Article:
Tuesday, November 14, 2017
NEW YORK — Store chains feeling the upheaval in retail are making strategic alliances — and that can mean picking sides.
Kohl's shoppers can find Amazon devices at some stores, and return items they bought from the online retailer. Nike has made some of its sneakers available through Amazon. The owner of Sears is selling Kenmore-branded appliances on Amazon in some markets. And Best Buy is teaming up with Amazon for voice shopping.
Meanwhile, Wal-Mart, which has the most store locations, is assembling a coalition of its own: buying smaller online brands and becoming the highest-profile partner to Google in voice shopping. And the discount chain that touts low prices announced a web partnership Monday with high-end department store Lord & Taylor.
"When you are in an historic uncharted chaotic situation, you often see these strange bedfellows," said Joel Bines, co-head of AlixPartners' retail practice and a managing director at the firm.
Since the beginning of the year, several retailers have filed for bankruptcy protection, including well-known names like Toys R Us. And retailers have announced thousands of store closings, with more expected. Analysts say some brands realize they might not succeed alone.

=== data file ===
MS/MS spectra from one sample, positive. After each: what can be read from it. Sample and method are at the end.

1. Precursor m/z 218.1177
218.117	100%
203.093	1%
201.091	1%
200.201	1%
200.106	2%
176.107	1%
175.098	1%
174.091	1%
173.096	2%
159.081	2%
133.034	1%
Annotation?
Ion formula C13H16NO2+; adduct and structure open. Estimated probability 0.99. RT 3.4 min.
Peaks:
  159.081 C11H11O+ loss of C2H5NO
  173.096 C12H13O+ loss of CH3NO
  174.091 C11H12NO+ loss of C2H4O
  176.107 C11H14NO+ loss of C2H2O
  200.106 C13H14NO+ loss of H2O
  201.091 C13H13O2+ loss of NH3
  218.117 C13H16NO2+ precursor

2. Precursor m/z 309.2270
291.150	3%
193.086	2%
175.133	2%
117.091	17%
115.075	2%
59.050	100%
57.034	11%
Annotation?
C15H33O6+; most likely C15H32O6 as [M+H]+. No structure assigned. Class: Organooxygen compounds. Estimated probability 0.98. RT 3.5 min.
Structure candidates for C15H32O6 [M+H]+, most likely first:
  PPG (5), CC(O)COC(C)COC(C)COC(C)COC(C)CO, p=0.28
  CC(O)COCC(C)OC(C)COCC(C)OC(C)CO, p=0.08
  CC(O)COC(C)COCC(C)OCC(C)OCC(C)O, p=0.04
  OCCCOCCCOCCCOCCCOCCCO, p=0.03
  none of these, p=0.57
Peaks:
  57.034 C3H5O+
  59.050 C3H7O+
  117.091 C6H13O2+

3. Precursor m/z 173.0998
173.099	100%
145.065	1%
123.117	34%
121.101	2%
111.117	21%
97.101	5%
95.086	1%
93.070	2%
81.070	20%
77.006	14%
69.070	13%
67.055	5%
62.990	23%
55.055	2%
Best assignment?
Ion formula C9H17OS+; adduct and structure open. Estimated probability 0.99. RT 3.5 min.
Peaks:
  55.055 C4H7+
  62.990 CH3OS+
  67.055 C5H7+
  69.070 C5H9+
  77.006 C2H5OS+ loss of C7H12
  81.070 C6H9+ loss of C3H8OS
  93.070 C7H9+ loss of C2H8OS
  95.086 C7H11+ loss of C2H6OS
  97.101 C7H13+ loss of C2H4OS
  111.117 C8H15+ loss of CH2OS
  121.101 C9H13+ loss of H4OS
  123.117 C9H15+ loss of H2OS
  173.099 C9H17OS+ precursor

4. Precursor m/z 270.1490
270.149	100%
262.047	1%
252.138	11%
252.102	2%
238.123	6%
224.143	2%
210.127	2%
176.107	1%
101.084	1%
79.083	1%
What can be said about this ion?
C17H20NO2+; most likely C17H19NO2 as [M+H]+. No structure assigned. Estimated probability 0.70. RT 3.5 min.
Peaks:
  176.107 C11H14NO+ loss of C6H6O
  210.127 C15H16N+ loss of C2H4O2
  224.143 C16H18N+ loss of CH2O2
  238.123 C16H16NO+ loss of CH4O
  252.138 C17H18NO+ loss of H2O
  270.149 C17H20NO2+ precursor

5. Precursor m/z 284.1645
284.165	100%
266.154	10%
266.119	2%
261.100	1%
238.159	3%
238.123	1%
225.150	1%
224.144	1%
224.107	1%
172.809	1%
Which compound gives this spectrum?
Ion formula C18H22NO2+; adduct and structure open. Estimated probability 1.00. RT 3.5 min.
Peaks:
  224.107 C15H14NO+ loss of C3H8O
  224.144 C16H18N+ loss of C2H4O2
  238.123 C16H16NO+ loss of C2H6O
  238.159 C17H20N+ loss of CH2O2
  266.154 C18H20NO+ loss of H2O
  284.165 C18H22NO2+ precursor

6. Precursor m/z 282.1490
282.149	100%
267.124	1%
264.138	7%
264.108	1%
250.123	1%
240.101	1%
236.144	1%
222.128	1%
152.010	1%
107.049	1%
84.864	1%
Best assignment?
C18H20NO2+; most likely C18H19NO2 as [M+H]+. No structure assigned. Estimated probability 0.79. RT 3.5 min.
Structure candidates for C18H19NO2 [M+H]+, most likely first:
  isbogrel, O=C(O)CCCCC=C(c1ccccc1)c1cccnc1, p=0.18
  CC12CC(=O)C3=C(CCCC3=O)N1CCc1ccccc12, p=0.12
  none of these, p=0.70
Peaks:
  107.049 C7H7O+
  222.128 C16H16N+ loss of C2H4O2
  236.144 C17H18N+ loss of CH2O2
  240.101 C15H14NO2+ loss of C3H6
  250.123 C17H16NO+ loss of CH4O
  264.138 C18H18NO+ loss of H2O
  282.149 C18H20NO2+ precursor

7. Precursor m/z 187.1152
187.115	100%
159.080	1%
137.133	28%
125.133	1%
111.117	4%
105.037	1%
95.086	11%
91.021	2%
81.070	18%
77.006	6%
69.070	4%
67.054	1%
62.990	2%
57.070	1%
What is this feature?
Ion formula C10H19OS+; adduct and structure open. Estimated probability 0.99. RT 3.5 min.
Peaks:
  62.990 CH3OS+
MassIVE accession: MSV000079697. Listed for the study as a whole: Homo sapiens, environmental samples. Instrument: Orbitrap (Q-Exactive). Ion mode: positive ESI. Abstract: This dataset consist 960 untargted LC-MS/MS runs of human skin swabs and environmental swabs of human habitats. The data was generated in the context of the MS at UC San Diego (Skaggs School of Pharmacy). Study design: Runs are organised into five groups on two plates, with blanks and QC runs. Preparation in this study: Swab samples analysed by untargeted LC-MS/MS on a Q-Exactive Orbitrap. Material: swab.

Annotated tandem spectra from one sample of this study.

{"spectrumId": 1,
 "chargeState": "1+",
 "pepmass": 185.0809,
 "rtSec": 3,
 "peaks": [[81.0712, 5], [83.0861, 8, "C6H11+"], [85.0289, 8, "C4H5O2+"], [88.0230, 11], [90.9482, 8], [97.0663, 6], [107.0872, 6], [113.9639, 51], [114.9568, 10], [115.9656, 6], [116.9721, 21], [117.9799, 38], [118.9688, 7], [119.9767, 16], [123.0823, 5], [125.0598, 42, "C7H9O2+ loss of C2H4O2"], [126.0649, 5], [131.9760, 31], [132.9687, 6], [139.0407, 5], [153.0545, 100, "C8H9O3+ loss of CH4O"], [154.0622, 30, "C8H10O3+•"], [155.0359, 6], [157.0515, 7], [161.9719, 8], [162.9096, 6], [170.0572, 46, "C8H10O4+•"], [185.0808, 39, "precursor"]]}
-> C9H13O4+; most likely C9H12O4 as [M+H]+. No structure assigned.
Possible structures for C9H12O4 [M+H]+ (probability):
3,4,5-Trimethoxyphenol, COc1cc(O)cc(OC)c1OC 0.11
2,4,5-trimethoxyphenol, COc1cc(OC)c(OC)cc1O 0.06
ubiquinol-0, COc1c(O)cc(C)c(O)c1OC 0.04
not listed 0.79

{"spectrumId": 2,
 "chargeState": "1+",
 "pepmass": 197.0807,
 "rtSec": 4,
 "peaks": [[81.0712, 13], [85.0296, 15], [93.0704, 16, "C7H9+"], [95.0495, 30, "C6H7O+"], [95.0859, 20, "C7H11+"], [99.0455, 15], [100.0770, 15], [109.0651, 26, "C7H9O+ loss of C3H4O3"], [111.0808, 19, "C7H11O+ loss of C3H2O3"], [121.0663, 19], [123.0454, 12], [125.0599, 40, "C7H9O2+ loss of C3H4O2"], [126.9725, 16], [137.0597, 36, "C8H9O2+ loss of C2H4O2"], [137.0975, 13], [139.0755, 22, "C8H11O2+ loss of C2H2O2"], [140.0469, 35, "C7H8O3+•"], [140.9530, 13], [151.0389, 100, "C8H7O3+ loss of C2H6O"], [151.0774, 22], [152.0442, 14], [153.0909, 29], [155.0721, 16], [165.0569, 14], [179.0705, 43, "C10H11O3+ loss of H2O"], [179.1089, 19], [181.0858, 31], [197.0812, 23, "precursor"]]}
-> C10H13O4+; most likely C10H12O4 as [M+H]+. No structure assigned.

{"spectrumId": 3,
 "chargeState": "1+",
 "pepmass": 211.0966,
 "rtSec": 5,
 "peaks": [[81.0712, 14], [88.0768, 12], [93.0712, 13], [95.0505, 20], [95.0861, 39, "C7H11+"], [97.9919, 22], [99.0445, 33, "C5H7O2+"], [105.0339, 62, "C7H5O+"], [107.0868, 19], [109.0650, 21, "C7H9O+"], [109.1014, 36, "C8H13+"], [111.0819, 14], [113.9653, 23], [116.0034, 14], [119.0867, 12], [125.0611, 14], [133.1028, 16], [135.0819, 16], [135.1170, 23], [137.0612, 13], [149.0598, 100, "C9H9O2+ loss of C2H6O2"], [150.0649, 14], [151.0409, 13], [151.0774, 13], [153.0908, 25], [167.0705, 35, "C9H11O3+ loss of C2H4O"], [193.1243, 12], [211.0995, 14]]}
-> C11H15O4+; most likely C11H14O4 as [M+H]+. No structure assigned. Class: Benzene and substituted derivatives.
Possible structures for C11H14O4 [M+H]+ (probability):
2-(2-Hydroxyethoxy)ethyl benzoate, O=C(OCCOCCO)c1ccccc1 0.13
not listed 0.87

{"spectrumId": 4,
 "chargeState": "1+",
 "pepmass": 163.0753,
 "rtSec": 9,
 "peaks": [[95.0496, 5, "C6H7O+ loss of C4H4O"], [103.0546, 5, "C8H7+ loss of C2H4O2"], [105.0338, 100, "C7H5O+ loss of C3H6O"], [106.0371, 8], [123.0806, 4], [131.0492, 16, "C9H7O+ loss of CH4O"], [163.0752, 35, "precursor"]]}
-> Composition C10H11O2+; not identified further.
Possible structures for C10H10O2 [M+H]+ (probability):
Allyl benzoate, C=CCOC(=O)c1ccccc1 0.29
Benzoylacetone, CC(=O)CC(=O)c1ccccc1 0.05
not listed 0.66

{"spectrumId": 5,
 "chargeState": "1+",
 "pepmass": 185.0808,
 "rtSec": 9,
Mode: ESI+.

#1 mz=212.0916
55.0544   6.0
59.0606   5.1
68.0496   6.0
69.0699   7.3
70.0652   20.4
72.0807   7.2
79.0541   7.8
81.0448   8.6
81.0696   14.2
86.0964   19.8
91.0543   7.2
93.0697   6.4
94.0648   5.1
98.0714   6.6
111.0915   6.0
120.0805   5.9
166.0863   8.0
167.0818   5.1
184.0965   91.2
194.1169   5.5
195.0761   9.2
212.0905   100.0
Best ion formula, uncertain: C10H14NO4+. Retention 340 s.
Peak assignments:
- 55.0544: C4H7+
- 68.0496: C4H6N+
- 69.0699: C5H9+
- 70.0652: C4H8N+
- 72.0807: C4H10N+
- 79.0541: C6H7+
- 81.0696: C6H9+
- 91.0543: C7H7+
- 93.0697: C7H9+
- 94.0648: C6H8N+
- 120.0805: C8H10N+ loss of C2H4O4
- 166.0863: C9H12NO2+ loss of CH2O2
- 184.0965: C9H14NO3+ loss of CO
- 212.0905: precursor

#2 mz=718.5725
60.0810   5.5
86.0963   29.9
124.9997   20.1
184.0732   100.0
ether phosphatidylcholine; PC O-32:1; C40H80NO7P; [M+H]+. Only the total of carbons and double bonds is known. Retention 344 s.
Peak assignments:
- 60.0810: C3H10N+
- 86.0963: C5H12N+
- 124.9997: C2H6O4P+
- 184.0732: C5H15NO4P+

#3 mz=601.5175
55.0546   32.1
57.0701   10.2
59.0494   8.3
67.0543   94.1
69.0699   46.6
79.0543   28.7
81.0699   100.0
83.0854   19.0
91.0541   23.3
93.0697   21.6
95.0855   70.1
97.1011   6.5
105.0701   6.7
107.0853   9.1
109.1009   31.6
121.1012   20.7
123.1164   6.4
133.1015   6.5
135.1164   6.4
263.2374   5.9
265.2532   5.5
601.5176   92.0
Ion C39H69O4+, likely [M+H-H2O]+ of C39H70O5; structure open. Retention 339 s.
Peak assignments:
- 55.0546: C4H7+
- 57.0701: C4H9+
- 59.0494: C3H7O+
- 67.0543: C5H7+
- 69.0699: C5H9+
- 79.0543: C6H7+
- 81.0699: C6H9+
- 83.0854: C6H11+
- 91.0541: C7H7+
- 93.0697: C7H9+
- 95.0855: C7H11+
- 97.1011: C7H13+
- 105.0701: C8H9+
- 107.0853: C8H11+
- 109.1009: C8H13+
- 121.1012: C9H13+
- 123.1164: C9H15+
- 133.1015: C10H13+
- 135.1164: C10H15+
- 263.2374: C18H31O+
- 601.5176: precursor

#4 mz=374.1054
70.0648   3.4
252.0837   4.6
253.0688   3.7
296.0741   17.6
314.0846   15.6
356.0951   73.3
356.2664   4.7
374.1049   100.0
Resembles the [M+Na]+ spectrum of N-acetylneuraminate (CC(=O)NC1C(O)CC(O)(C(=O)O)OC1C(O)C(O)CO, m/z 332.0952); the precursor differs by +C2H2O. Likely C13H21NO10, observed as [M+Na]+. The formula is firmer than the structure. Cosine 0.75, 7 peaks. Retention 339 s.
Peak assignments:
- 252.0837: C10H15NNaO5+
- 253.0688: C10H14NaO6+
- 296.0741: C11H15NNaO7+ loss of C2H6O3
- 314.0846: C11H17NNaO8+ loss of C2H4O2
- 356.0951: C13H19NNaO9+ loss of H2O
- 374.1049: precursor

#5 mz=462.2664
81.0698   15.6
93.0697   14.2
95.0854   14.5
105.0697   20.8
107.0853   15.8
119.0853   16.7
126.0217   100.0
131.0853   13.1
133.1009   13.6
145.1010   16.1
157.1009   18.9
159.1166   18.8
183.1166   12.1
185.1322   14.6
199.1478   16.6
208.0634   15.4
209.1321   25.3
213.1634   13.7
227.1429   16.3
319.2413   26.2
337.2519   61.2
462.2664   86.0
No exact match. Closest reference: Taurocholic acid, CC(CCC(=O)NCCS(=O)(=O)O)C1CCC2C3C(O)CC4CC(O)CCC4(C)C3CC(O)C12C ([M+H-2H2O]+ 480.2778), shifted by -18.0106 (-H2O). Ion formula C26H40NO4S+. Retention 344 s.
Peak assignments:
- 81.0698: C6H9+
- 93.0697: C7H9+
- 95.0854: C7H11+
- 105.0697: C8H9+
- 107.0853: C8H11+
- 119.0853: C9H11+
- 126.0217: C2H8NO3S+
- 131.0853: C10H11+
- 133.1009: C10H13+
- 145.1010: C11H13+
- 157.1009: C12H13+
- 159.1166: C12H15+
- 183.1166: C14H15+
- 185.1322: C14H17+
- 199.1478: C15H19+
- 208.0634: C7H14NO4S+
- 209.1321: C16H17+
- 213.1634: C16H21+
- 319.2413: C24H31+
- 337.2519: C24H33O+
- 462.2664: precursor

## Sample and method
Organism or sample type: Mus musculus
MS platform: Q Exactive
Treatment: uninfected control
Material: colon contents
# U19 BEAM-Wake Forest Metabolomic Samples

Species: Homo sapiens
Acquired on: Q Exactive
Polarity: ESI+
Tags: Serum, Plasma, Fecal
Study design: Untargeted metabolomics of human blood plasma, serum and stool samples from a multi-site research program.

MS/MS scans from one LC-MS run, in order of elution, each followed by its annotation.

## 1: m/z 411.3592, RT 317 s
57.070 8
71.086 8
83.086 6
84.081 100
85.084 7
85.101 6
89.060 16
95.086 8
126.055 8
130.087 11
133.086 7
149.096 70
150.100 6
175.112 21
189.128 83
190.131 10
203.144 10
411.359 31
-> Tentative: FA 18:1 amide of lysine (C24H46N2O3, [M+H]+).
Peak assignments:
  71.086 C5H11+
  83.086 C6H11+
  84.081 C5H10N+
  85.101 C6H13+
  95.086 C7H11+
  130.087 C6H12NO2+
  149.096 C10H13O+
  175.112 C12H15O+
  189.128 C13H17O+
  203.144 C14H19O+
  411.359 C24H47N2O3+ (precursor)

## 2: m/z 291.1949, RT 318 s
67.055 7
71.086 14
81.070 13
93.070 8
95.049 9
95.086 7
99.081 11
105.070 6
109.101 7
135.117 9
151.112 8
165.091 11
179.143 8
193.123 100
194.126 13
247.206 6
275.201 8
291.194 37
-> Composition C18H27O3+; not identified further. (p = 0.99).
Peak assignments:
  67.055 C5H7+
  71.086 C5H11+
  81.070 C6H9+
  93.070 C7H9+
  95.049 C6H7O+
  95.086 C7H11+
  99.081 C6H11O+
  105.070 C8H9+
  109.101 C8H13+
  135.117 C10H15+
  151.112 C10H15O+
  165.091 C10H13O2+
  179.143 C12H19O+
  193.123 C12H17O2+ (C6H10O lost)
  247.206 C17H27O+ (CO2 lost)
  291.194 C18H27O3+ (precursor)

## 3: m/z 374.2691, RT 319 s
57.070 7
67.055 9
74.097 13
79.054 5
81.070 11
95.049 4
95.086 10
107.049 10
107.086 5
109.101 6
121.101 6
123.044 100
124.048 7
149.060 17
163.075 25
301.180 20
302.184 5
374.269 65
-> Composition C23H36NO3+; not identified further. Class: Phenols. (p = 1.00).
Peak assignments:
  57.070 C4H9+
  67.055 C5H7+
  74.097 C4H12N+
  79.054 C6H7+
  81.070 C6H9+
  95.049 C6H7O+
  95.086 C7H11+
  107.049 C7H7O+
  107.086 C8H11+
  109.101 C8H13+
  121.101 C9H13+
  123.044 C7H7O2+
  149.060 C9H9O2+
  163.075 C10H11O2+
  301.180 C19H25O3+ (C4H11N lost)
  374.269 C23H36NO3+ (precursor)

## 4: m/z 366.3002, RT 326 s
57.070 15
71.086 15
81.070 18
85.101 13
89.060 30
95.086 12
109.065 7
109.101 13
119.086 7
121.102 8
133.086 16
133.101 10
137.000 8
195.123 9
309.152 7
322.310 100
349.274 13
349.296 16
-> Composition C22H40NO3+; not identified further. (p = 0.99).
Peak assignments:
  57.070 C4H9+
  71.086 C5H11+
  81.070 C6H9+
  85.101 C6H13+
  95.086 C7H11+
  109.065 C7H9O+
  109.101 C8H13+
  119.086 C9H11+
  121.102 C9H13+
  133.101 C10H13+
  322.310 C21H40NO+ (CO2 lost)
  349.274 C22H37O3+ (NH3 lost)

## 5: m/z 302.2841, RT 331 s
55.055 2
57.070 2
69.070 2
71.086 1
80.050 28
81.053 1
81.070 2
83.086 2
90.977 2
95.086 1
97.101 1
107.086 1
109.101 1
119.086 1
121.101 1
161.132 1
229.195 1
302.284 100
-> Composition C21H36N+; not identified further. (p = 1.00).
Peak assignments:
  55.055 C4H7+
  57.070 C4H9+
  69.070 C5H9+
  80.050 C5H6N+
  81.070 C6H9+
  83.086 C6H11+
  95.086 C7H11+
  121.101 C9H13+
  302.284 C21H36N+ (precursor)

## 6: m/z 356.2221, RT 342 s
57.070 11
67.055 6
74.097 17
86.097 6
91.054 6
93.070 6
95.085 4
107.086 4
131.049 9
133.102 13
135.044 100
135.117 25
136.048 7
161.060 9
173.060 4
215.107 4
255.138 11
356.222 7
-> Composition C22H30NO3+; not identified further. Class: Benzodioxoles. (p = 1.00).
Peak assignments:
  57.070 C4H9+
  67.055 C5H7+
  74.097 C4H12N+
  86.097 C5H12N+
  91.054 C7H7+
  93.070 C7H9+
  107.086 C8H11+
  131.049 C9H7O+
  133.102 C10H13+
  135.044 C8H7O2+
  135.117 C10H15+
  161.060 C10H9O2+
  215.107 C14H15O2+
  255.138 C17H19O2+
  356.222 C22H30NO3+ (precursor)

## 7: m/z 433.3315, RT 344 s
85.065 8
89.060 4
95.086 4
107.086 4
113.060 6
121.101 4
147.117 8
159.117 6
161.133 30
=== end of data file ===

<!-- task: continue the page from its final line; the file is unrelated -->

"You have to be challenging accepted norms. So you might find partners that you normally wouldn't have considered," said Wendy Liebmann, CEO of WSL Strategic Retail. "This has exploded because of the urgency to change. You look at retailers who are closing or struggling."
So as Amazon moves even further into fashion, home electronics and grocery stores, and cements shopper loyalty with its $99-a-year Prime membership, stores are developing partnerships with the online retailer to increase customer traffic or expand their offerings online.
Read Wednesday's Arkansas Democrat-Gazette for full details.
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